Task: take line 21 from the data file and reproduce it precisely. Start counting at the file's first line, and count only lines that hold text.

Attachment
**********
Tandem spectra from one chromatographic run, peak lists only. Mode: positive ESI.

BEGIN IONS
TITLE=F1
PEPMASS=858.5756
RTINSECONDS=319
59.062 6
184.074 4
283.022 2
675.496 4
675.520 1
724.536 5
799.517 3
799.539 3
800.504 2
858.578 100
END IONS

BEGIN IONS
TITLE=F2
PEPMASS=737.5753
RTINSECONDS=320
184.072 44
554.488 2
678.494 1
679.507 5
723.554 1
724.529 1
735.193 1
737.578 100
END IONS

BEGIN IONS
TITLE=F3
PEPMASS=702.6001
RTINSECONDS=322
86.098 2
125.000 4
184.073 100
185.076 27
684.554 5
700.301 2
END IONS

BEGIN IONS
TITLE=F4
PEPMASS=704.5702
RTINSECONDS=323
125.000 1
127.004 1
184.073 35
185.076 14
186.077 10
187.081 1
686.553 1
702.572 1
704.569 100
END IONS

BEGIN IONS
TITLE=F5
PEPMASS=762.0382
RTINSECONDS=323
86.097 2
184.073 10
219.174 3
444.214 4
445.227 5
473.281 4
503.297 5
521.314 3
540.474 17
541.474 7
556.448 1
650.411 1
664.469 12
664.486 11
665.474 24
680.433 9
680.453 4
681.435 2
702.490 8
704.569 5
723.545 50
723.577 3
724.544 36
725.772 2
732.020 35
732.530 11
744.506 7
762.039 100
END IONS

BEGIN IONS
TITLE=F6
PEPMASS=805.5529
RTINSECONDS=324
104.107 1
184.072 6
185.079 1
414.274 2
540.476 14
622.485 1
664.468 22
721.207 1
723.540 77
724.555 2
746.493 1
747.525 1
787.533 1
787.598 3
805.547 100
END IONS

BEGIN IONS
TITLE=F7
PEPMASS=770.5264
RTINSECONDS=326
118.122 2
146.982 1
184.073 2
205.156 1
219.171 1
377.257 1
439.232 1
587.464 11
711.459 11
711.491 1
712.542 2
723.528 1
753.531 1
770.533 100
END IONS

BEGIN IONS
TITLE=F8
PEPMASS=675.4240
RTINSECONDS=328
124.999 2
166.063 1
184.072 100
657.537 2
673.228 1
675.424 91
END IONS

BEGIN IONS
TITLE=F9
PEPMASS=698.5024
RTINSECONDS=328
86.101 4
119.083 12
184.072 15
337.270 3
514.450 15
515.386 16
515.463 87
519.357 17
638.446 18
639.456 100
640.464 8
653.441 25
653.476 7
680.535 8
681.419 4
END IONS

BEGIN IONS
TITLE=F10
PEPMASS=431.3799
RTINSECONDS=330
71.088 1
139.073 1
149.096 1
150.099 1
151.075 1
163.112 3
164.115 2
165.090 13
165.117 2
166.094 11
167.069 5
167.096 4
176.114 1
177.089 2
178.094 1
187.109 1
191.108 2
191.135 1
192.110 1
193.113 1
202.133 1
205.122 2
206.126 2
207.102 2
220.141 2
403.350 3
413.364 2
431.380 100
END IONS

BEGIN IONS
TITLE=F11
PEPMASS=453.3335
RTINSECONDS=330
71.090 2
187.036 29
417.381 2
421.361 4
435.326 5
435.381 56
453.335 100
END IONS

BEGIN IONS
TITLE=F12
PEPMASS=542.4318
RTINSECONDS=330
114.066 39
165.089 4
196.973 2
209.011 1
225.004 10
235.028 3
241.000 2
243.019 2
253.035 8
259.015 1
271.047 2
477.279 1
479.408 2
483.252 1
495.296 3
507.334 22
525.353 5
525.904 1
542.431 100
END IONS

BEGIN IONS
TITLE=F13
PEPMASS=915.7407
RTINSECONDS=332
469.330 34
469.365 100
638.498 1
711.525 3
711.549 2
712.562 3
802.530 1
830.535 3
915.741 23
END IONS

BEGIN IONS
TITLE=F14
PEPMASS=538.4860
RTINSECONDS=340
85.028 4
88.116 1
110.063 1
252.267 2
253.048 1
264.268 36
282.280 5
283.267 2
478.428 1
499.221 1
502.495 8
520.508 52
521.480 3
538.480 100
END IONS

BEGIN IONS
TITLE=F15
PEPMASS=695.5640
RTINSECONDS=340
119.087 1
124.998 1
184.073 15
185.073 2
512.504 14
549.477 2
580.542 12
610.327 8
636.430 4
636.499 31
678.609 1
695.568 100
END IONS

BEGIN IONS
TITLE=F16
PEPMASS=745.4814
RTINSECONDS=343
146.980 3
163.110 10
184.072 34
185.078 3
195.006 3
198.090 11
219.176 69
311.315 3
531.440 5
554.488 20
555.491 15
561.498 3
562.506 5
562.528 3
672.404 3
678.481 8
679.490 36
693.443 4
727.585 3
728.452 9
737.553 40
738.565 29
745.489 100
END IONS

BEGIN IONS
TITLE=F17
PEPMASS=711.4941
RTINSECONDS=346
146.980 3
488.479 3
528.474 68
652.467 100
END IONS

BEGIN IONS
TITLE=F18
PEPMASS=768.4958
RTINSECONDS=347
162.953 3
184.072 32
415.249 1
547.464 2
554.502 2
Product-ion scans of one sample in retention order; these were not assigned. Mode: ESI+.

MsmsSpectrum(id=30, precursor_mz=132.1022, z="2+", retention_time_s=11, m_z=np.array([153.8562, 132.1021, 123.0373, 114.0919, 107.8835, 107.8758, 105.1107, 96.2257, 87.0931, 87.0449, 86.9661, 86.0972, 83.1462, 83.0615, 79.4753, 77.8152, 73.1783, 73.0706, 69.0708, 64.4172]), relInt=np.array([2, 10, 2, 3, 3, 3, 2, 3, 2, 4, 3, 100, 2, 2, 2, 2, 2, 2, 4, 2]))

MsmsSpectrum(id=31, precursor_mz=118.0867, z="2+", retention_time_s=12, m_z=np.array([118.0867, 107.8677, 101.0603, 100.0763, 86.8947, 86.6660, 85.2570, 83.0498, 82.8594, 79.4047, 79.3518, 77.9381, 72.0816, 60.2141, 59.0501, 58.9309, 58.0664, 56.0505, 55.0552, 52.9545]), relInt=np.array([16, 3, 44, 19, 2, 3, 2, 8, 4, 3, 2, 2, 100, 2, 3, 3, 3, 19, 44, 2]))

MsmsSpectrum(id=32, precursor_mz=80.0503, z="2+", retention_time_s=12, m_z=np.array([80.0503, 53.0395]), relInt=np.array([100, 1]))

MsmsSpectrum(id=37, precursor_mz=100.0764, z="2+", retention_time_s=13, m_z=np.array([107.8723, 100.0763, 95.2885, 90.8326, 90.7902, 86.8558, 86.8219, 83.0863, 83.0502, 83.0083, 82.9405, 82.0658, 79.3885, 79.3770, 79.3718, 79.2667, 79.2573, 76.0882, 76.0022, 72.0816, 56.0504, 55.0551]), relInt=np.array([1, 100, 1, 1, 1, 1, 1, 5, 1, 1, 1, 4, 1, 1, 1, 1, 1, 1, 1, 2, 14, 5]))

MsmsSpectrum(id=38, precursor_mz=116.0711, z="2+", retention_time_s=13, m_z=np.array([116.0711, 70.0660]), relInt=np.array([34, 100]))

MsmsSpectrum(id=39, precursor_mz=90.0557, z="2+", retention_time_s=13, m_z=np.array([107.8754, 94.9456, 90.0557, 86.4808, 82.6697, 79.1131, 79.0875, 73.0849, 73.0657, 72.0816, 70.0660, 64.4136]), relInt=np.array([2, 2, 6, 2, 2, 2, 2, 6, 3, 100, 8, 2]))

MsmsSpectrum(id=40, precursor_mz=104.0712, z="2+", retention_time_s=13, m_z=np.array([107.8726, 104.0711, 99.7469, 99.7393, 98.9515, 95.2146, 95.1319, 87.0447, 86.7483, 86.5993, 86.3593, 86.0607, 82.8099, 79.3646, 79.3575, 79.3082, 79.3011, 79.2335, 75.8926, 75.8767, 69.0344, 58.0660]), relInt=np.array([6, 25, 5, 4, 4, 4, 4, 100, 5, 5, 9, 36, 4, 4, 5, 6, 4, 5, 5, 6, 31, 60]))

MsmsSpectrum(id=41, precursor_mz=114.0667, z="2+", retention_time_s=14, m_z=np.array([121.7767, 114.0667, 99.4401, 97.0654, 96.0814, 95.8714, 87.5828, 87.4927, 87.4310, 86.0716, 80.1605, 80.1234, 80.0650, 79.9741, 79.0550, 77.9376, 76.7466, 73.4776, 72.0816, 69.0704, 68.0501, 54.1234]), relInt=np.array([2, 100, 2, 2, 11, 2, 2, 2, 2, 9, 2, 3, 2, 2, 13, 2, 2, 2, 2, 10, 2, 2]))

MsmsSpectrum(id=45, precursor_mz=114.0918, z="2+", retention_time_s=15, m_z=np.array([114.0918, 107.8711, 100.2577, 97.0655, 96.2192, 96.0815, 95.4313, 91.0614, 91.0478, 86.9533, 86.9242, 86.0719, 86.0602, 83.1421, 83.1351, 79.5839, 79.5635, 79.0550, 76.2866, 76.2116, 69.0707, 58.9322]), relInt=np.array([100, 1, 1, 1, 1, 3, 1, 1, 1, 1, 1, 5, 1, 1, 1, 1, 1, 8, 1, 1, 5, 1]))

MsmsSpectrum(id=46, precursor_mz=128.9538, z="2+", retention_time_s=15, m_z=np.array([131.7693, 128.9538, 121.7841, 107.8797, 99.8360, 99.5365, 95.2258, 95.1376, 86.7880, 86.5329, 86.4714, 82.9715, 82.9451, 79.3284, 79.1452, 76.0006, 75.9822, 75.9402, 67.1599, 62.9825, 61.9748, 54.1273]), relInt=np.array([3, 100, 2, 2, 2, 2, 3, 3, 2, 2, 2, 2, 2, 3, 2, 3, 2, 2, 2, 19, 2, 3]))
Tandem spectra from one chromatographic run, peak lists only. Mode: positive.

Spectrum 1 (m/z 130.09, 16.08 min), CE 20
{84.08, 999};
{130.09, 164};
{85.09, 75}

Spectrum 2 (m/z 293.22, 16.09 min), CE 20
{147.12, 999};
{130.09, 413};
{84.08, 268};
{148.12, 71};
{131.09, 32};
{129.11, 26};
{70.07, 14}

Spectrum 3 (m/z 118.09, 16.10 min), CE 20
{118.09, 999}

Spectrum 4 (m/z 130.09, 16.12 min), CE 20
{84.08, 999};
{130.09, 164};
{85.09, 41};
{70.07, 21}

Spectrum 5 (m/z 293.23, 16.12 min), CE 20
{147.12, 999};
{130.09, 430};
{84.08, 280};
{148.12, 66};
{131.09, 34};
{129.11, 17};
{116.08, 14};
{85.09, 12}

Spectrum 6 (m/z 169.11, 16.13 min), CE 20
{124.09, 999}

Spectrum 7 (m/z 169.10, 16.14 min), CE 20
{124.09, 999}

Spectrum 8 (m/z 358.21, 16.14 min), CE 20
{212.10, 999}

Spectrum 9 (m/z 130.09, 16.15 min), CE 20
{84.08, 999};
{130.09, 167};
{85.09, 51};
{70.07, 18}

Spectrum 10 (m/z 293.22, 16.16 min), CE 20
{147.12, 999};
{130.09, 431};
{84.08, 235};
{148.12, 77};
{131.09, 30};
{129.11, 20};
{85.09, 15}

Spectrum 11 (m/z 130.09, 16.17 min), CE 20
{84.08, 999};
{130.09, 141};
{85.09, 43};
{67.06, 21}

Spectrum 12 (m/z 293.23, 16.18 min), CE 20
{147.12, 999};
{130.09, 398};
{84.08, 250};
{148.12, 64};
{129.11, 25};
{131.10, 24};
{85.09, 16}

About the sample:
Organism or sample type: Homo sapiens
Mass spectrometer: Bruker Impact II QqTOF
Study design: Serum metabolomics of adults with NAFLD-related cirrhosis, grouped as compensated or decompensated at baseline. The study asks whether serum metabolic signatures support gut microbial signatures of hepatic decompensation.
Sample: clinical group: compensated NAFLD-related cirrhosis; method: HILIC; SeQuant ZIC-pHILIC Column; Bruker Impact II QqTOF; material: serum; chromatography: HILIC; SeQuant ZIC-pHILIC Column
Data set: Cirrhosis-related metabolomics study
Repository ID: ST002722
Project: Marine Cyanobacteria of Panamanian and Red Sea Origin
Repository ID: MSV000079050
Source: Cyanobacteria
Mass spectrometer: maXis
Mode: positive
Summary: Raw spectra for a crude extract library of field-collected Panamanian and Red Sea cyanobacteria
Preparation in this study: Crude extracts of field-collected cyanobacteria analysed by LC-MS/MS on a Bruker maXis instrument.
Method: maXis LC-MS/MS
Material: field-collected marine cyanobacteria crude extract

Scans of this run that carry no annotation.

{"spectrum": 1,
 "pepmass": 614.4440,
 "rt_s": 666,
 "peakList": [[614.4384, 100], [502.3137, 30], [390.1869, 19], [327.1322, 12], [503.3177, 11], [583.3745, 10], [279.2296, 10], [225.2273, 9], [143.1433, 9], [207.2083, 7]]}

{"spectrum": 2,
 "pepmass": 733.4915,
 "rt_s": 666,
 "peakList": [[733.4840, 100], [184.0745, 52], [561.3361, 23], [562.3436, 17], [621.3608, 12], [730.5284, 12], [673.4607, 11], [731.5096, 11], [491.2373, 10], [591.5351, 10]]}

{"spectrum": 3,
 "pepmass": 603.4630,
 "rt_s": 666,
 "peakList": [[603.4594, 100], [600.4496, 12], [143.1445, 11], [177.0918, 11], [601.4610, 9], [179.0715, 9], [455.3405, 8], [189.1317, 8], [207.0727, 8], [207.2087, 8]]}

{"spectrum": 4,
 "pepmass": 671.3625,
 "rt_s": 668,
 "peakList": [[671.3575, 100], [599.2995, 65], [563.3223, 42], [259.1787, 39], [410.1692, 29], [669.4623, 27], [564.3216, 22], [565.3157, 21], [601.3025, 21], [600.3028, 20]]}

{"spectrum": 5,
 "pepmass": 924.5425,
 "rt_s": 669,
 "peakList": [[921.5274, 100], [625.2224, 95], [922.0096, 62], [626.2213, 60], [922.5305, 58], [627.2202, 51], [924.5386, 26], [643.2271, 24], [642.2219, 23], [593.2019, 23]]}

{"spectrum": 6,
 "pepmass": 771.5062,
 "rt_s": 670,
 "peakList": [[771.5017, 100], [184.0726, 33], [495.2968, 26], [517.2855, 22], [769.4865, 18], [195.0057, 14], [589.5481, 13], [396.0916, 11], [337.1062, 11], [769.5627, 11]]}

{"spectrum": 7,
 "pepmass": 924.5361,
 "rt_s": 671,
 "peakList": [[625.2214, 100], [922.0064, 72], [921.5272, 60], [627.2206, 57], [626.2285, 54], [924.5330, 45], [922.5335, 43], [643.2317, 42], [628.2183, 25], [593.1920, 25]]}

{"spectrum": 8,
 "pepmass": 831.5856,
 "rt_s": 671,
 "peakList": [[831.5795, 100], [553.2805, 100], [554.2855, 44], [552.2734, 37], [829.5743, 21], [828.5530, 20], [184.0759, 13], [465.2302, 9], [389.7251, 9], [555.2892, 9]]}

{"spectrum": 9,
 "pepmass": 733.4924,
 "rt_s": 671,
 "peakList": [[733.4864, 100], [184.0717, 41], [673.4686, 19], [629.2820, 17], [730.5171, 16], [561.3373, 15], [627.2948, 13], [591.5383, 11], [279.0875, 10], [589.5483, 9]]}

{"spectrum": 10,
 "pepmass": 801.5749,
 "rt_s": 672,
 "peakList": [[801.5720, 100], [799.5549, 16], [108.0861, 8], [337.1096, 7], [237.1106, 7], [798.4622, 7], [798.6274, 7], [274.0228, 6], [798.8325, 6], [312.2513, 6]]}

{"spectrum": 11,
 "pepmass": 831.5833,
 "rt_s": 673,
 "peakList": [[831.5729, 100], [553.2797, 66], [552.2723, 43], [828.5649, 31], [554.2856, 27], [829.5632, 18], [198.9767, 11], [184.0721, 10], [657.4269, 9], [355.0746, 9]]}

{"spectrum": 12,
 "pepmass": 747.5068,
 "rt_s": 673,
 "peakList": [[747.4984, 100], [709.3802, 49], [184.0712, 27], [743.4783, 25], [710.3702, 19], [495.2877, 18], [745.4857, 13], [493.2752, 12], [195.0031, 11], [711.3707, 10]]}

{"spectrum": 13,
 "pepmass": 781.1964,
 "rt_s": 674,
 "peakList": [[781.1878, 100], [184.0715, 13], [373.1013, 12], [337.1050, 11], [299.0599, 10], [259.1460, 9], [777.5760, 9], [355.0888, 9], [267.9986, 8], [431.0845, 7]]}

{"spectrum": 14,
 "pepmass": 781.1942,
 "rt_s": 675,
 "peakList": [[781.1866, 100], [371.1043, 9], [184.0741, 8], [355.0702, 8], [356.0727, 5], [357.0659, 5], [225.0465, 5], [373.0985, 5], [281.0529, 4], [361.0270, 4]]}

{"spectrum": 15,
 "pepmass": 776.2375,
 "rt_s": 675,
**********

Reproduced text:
184.072 44